THE once mighty Holden Racing Team’s fizzle during the first half of the 2010s can be attributed to many factors, but a central figure has highlighted one in particular.
The Clayton empire long remained a powerhouse even after its run of five successive Supercars titles (1998-2002) ended, but 2009 remains its last teams’ (or drivers’) championship.
After a rocky 2010 campaign, Will Davison departed and in came reigning champion James Courtney, with his respected race engineer Scott Sinclair also making the switch from Dick Johnson Racing.
Courtney won in just his second race for HRT, at the 2011 Abu Dhabi season-opener, but that result proved something of a false dawn.
Reflecting via the V8 Sleuth Podcast powered by Bowden’s Own, Sinclair expressed frustration at how things played out with the team he idolised as a child.
Sinclair pointed to a combination of reasons as to why it didn’t work out, one of which was a sense of being stuck in the past.
“Some days I just felt like ripping all of the posters off of the walls and just going, ‘guys, we’re wobbling around at the back here’,” he told host Aaron Noonan.
“Like we have got (Garth) Tander and Courtney, we have got Mobil, we have got the Lion. It’s the Holden Racing Team. We have got to sort this shit out.
“It was a tough period.”
The key downfall Sinclair circled, however, was a lack of direction and leadership on the engineering front.
“In my time there, one of the things was lack of engineering leadership,” he said.
“Engineers were off the chain, so we could do whatever we wanted – and that was bad.”
Sinclair elaborated how that proved problematic in terms of sticking to a clear development path.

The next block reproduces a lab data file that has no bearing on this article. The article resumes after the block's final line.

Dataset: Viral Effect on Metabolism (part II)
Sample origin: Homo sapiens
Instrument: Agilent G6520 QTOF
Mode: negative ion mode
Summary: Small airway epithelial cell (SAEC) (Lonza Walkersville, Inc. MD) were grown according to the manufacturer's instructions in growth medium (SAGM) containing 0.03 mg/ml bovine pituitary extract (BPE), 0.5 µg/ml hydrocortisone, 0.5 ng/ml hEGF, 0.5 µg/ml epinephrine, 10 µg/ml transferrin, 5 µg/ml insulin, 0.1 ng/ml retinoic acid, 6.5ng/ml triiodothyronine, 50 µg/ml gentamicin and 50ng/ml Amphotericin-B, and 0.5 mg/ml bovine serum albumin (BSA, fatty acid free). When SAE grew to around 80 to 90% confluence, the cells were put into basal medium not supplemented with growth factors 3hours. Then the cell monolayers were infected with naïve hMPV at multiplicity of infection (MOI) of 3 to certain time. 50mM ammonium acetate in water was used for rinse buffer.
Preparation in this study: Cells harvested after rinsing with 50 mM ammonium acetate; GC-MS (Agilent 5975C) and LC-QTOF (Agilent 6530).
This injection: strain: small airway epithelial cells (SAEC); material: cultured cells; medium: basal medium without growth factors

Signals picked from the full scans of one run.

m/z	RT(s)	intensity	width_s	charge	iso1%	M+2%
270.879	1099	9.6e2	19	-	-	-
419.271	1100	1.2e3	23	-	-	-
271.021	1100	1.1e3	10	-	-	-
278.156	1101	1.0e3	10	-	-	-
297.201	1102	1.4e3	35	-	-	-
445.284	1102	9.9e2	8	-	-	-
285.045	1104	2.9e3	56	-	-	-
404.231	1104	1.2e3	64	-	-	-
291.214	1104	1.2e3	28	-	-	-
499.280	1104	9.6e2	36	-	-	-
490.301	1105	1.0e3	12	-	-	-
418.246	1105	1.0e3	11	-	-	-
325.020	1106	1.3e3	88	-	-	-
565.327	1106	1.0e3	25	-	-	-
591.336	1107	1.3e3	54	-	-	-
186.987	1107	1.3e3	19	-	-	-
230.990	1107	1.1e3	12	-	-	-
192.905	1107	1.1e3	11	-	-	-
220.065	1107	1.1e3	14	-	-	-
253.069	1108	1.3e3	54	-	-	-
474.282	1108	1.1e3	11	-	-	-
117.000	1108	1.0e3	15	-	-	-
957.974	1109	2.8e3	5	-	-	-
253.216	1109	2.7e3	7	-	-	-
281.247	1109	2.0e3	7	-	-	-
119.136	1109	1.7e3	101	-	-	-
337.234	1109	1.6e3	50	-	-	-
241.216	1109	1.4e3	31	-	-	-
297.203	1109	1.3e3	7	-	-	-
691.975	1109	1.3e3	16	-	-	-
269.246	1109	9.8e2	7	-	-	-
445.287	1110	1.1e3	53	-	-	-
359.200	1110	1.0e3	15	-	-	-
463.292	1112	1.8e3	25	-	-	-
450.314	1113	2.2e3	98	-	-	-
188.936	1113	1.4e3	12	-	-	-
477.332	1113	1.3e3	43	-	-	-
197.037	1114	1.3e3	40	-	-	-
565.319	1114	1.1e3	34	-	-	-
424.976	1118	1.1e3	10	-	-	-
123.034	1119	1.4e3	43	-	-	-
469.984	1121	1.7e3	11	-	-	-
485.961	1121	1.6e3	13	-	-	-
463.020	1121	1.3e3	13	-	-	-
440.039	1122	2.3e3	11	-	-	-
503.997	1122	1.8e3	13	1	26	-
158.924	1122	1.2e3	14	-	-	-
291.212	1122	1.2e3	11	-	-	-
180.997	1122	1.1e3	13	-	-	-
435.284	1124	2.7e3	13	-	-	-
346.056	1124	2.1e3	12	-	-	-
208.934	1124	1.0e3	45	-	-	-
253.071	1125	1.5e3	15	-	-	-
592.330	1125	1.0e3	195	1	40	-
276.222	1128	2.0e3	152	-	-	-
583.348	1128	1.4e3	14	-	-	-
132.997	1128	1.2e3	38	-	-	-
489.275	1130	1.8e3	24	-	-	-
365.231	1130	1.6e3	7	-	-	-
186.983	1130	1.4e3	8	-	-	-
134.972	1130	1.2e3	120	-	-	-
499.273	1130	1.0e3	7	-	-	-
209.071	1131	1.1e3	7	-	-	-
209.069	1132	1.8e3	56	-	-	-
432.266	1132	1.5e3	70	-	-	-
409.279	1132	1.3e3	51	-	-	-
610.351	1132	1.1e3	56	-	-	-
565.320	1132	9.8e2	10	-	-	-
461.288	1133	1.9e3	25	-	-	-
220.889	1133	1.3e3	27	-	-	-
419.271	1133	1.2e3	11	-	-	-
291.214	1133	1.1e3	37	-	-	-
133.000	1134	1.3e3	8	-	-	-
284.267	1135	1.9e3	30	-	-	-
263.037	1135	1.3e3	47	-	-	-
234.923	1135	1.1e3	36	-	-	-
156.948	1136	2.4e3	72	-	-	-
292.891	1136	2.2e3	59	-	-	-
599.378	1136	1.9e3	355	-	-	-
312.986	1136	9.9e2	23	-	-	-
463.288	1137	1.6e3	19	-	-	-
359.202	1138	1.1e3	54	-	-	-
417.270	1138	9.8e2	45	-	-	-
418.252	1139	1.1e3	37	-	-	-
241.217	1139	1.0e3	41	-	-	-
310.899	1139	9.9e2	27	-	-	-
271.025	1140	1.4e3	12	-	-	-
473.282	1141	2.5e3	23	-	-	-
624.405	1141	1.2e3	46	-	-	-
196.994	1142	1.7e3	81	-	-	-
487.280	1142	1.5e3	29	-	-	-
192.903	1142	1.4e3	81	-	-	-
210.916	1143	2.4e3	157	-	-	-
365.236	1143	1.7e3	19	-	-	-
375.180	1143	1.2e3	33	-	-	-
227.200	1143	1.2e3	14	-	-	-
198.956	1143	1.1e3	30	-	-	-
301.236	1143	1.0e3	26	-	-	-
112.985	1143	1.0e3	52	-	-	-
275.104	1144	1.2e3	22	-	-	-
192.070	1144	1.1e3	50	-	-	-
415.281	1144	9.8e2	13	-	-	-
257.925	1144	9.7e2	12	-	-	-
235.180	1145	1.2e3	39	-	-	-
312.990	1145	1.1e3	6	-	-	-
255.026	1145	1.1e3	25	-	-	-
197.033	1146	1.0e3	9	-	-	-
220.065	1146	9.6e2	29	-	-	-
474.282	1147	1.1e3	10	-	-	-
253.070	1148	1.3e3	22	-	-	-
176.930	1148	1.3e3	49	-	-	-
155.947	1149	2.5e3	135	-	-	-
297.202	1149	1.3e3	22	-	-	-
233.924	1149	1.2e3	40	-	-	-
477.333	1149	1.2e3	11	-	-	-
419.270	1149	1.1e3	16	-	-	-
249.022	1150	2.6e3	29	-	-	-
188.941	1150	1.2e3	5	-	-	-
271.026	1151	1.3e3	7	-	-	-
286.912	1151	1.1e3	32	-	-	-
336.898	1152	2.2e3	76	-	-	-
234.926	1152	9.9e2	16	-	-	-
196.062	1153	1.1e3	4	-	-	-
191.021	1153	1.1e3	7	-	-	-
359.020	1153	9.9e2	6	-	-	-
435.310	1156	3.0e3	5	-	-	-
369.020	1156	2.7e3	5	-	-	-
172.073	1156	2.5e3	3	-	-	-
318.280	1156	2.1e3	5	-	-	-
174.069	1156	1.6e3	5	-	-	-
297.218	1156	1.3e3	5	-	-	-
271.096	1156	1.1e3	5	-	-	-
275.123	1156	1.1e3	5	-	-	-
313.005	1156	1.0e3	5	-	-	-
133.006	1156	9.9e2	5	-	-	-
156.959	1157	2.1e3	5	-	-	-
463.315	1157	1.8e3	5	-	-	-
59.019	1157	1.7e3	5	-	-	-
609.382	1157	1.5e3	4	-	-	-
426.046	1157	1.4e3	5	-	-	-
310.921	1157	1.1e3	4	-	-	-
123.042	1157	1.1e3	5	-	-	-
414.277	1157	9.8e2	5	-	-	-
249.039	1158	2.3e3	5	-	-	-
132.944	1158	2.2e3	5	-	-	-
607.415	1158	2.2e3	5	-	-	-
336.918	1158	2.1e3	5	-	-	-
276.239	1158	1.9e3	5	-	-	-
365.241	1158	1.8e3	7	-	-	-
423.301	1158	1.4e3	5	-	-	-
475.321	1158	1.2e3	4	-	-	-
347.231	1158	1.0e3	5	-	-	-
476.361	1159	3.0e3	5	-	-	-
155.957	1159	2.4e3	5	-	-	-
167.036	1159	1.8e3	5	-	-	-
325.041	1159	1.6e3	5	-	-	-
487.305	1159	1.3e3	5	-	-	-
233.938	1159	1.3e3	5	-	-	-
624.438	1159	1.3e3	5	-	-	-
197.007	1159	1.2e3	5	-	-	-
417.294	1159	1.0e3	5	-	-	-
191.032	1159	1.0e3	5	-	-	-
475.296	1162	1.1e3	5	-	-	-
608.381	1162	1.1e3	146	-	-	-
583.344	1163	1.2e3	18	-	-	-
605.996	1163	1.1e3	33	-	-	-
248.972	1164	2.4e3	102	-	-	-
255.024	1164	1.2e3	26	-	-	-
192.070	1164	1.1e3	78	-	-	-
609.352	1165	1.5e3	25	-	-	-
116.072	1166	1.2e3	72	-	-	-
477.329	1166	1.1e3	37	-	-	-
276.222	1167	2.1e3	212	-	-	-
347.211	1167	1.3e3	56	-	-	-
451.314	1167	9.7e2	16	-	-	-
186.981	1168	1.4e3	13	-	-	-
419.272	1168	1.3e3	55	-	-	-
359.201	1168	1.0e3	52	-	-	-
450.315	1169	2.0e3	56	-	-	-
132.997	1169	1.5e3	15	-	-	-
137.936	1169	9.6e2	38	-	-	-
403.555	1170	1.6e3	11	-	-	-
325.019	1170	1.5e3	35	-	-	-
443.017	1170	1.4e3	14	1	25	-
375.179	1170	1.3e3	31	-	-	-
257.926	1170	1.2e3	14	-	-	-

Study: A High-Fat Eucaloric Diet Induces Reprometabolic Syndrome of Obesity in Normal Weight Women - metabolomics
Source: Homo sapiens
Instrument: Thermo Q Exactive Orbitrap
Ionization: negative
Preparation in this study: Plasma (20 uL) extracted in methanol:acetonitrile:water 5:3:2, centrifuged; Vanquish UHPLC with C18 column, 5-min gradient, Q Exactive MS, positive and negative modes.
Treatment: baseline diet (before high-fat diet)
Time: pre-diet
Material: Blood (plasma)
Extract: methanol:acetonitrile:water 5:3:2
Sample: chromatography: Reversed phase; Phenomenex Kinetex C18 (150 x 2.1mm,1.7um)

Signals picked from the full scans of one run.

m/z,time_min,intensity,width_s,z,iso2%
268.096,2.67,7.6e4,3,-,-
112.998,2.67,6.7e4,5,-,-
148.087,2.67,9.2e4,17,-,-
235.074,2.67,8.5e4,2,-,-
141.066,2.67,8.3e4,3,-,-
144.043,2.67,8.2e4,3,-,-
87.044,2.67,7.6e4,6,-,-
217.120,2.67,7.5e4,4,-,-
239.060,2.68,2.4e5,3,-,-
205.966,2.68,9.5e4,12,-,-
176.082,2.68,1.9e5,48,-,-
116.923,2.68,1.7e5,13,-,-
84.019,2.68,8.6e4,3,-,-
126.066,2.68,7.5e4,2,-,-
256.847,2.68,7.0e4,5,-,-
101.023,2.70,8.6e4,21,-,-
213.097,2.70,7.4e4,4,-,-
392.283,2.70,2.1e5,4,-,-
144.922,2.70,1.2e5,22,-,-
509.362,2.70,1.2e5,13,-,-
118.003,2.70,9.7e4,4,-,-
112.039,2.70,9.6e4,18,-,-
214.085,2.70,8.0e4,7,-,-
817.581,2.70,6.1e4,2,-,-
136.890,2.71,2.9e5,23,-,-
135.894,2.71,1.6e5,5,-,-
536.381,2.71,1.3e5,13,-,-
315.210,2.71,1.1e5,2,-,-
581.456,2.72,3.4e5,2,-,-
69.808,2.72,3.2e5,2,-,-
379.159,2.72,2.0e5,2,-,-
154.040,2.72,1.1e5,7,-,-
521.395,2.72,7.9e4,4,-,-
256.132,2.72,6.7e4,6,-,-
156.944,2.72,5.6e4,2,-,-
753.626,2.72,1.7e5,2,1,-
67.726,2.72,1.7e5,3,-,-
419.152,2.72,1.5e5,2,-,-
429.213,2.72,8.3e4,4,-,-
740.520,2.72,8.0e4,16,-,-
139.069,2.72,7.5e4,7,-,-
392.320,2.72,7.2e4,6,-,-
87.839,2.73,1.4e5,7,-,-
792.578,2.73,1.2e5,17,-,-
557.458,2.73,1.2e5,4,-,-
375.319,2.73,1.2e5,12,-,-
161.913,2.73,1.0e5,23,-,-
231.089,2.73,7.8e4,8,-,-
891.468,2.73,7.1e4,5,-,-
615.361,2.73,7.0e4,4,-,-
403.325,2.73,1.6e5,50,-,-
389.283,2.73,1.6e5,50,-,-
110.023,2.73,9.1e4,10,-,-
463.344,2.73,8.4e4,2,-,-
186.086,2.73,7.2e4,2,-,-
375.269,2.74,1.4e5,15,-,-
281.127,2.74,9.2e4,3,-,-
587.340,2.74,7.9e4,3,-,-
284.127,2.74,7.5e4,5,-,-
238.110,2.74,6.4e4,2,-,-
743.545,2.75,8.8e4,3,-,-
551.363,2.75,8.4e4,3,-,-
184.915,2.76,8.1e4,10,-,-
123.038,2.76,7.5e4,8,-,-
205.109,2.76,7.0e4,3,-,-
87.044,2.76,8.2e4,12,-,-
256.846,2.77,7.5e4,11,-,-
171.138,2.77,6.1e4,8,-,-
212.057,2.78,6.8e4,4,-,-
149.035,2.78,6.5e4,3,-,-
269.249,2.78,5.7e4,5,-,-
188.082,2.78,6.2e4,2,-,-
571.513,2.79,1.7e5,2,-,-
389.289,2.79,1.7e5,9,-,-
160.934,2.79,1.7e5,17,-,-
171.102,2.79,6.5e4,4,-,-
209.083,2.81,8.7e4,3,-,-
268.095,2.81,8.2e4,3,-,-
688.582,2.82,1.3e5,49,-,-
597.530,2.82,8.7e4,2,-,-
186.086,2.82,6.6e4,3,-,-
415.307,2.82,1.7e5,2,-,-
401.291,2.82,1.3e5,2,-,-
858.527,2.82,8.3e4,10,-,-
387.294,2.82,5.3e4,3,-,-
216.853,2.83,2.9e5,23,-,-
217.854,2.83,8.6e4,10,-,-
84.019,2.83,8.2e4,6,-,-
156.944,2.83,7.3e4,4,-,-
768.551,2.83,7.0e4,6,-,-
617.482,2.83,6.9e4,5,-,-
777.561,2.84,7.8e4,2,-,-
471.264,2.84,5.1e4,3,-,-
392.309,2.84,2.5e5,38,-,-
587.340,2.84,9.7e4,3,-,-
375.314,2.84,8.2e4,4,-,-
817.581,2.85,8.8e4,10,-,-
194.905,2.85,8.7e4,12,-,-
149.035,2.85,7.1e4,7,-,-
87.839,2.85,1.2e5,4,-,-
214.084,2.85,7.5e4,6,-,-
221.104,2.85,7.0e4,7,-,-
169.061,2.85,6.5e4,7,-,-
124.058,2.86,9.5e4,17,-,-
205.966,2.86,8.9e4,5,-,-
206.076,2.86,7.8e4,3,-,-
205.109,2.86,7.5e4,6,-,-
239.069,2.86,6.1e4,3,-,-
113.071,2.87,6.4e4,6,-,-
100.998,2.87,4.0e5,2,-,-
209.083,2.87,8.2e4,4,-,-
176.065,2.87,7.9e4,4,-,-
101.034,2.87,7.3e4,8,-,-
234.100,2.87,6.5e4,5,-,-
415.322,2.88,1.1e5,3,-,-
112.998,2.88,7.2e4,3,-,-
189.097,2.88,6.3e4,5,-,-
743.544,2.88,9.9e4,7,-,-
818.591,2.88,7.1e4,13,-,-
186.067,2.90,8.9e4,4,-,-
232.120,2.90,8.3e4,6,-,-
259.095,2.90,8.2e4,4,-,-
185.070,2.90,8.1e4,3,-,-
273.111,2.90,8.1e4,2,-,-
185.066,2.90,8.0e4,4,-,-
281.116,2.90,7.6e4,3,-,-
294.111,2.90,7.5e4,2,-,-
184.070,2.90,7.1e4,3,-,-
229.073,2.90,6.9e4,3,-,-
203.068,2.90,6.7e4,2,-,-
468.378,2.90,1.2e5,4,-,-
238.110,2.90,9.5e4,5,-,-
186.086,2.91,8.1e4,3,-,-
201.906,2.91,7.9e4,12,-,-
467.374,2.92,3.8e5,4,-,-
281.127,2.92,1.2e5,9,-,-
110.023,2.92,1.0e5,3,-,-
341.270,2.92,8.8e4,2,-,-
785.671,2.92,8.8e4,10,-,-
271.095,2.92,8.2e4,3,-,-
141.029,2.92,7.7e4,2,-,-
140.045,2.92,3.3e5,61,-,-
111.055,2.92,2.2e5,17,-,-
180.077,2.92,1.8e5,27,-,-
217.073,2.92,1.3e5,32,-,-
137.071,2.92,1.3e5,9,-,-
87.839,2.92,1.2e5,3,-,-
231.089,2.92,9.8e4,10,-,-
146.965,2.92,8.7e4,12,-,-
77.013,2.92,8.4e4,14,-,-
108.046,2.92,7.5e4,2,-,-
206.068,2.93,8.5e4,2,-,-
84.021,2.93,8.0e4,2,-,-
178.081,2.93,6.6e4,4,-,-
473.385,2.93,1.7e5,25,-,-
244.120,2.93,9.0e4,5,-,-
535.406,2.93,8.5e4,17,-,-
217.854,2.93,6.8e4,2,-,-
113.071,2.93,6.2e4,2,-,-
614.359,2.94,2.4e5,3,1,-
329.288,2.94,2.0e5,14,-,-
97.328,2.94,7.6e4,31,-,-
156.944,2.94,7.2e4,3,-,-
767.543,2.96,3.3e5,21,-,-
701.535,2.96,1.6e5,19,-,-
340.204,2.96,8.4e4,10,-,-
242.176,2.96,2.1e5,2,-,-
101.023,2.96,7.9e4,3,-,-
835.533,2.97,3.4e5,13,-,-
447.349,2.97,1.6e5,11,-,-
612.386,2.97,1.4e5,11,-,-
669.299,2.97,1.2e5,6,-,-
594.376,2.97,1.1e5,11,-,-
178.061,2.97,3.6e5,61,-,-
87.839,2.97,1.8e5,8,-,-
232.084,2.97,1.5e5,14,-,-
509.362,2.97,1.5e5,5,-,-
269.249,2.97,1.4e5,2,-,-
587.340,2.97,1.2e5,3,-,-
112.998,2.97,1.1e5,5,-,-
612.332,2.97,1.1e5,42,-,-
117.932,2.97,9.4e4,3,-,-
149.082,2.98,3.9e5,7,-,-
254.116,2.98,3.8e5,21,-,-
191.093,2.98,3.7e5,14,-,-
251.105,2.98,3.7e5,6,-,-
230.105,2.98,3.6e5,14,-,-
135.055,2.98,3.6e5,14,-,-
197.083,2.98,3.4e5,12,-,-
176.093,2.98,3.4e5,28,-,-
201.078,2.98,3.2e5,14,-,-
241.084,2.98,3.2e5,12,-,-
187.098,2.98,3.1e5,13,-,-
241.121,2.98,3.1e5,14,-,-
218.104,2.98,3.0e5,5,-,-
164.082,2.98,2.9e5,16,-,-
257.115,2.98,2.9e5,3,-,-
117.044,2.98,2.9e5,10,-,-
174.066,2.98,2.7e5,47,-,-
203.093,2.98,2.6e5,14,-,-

“There wasn’t things you could buy off the shelf to make the cars quicker, it was just design and manufacturing,” he continued.
“Uprights, like we had thousands of uprights.
“We were just in a hole and trying to get out of it and couldn’t, just through overcomplicating it and trying too hard, really.
“The pressure of knowing that both drivers are race winners if the car is good, the pressure of the history, and a lack of someone just saying ‘guys, just keep it simple’. We were trying too hard.
“At the time you obviously don’t realise this… but it was a combination of things.
“Interestingly, then Adrian (Burgess) came, who’d had a huge amount of success at DJR and they really still weren’t able to crack it even through his time, so it would be a fascinating conversation to have with him to understand in more depth.”
Holden eventually moved the HRT moniker to Triple Eight at the end of 2016, while the rebranded Walkinshaw Andretti United ultimately aligned with Ford for the Gen3 era.
Sinclair spent six years (2014-19) as Kelly Racing’s team manager before enjoying a stint on the Supercars Commission and then stepping away from motorsport altogether.